How is he doing it? It’s pretty simple. He has dared to think outside of the box. He has refused to buy into the capitalistic, maximizing profit model that the developed countries have lived by. Instead, he introduces the concept of social businesses. These are businesses that are created not to be PMBs (profit maximizing businesses) but businesses that have as their goal a social benefit to the world’s poor. People who invest in the businesses get their investment back, eventually, but they do not receive any profit. Instead any profit that the business makes is re-invested into the business or else it goes to the shareholders who are the poor. As an added benefit, the investors in these businesses can then invest in another social business and keep perpetuating the benefits. It is much better than a hand-out, for both the investors and the recipients.

How can a model like this work? Yunus has shown that it works well. He started out by offering loans to poor people who had no collateral and who would be poor risks by most bank’s standards. He found that these poor borrowers had a far better rate of loan repayment than more well-off borrowers. He also found that the poor were extremely resourceful and hard-working when it came to using their loaned money. As a result many of them were able to create viable businesses, pay back their loans and better the standard of living for themselves and their families.

For example, some poor women would take out a loan and become telephone ladies. They would purchase a cell phone and then sell minutes to people in their village. This provided benefit to them and also to others around them. And connecting a poor village with the world helps to remove them from isolation which further increases the likelihood that they will escape poverty.

It is a hopeful book. Yet it also is pleading with the world to adopt this same model of social businesses in order to save our planet as well as eliminate poverty. As has become obvious to many, the world can no longer afford to maximize profit and ignore the effect that this idea has had on the world’s resources and on the use of the these resources by the privileged few.

I found it an inspiring book, with lots of practical insight. Putting its ideas into practice should be given serious thought by the developed nations. Success will only be hindered by a stubborn clinging to the current model of business that has benefited only a small portion of the world’s population. Yunus believes that investors and people in general, are capable of and even attracted to making a choice that does not result in financial gain, but instead contributes to a world where those at the bottom of the socioeconomic structure are benefited and given a way of escape.

In Uncategorized on February 15, 2009 at 3:04 am

on “emergent”

lately i have had a number of people ask me what “emergent” is. actually, they usually ask me what the “emergent church” is and question what the “movement” is all about.

i’m not a philosopher and i’m not all that qualified to hold court on such issues, but for what (little) it is worth, emergent is a conversation.

in our cohort anyway, the conversation usually centers upon theology, ecclesiology and missiology. when our crew meets at danny’s diner we bitch occasionally about dissonance we feel with our church traditions or the anemic expressions of christian “culture” (see: fireproof), but generally everyone around the table is there because they are in awe of Jesus Christ and, individually and collectively, are committed to finding a way to persevere upon this journey in order that they might be, as Jesus promised, saved/reconciled/redeemed/resurrected/made new.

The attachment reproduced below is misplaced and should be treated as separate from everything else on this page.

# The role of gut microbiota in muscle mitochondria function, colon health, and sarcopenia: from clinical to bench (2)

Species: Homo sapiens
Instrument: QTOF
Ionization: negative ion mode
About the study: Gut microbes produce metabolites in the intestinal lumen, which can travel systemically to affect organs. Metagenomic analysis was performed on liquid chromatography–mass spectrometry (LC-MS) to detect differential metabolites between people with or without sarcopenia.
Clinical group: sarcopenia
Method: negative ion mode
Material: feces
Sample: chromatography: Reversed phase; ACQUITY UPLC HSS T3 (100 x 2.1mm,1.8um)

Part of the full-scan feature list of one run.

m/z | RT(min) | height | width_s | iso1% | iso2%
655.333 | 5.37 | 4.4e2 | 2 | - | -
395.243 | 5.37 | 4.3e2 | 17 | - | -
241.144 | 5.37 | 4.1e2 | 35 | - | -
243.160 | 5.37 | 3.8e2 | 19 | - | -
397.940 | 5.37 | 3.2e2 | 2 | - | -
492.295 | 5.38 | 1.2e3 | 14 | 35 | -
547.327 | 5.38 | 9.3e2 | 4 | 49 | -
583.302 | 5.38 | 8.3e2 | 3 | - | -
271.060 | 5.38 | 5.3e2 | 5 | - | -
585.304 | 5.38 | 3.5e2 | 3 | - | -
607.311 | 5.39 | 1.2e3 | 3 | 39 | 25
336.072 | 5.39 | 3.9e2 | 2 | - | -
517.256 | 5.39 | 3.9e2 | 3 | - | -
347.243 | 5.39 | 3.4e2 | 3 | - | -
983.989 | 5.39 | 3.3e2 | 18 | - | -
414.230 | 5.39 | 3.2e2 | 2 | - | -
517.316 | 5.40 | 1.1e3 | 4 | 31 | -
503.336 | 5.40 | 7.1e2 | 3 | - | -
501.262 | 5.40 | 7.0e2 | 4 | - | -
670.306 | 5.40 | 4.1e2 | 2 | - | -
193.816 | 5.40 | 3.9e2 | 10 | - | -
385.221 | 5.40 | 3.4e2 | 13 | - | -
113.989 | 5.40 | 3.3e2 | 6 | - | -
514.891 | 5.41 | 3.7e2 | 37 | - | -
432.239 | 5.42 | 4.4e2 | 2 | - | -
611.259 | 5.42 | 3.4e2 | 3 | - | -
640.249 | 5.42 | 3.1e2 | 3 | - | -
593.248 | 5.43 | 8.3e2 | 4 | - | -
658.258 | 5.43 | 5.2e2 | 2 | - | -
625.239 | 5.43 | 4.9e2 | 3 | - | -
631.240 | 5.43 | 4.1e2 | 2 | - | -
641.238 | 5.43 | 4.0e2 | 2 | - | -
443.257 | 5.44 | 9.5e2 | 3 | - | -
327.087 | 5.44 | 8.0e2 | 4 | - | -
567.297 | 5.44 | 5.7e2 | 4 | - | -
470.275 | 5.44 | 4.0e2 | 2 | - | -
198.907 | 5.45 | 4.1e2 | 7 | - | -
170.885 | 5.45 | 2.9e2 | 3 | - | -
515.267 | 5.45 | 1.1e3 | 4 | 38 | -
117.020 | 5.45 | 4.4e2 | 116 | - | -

i’d encourage you to question sweeping generalizations about the “emerging church” or the “emerging movement.” last time i checked, emergent isn’t looking to plant any churches, pen any creeds or establish the clear leadership structure* and steady income stream that movements generally require. since emergent is a conversation, i think most of its detractors are simply protective of their authority structures and/or they need a new whipping girl to take the place of open theism, the mega-church, carman, contemporary worship, third-wave charismaticism and whatever other developments have threatened (that also hard to define thing we call) american eeevangelicalism over the past bundle of years.

if you would rather hear it from the horses’ mouth, here you go:

Emergent Village is a growing, generative friendship among missional Christians seeking to love our world in the Spirit of Jesus Christ.” –

“As a follower of God in the way of Jesus, I’ve been involved in a profoundly interesting and enjoyable conversation over the last ten years or so. It’s a conversation about what it means to be ‘a new kind of Christian’ – not an angry and reactionary fundamentalist, not a stuffy traditionalist, not a blase minimalist, not a wishy-washy liberal, not a New Agey religious hipster, not a crusading religious imperialist, and not an overly enthused Bible-waving fanatic–but something fresh and authentic and challenging and adventurous. Around the world, millions of people have gotten involved in this conversation, and more are getting involved each day. (One reason we keep calling it a conversation is that we can’t find a short way of describing it yet,” Brian McLaren, Everything Must Change, pg. 3.

* what little leadership structure we had was deconstructed when tony jones stepped down as emergent’s national coordinator in the fall of 2009.

In Uncategorized on February 7, 2009 at 5:39 pm

Impending Emergence

Hey There,

Our friends at The Boston Faith and Justice Network and The Crossing are hosting a few killer events in in February and March. Take a look at what’s on tap:

What: The Gratitude Economy Event featuring Shane Claiborne
When: Saturday, February 21st from 4-9:30 pm
Where: Park Street Church
How (Much): $0
Visit: The Boston Faith and Justice Network at

What: The Everything Must Change tour featuring Brian McLaren
When: Saturday, March 7th from 9:30 am-3:00 pm
Where: George Sherman Union, Boston University, 775 Commonwealth Ave
How (Much): $15 for adults, $9 for students, $10 for a box lunch
Visit: This site to register: Seating is limited.

What: The Crossing Presents Phyllis Tickle
When: Thursday, March 26th from 2-7:30 pm
Where: Cathedral Church of St. Paul, 138 Tremont Street, Boston, MA
How (Much): $25
Visit: This site to register: Seating is limited.

We hope to see you at one or some of these events. If you have any questions about these events, feel free to email me at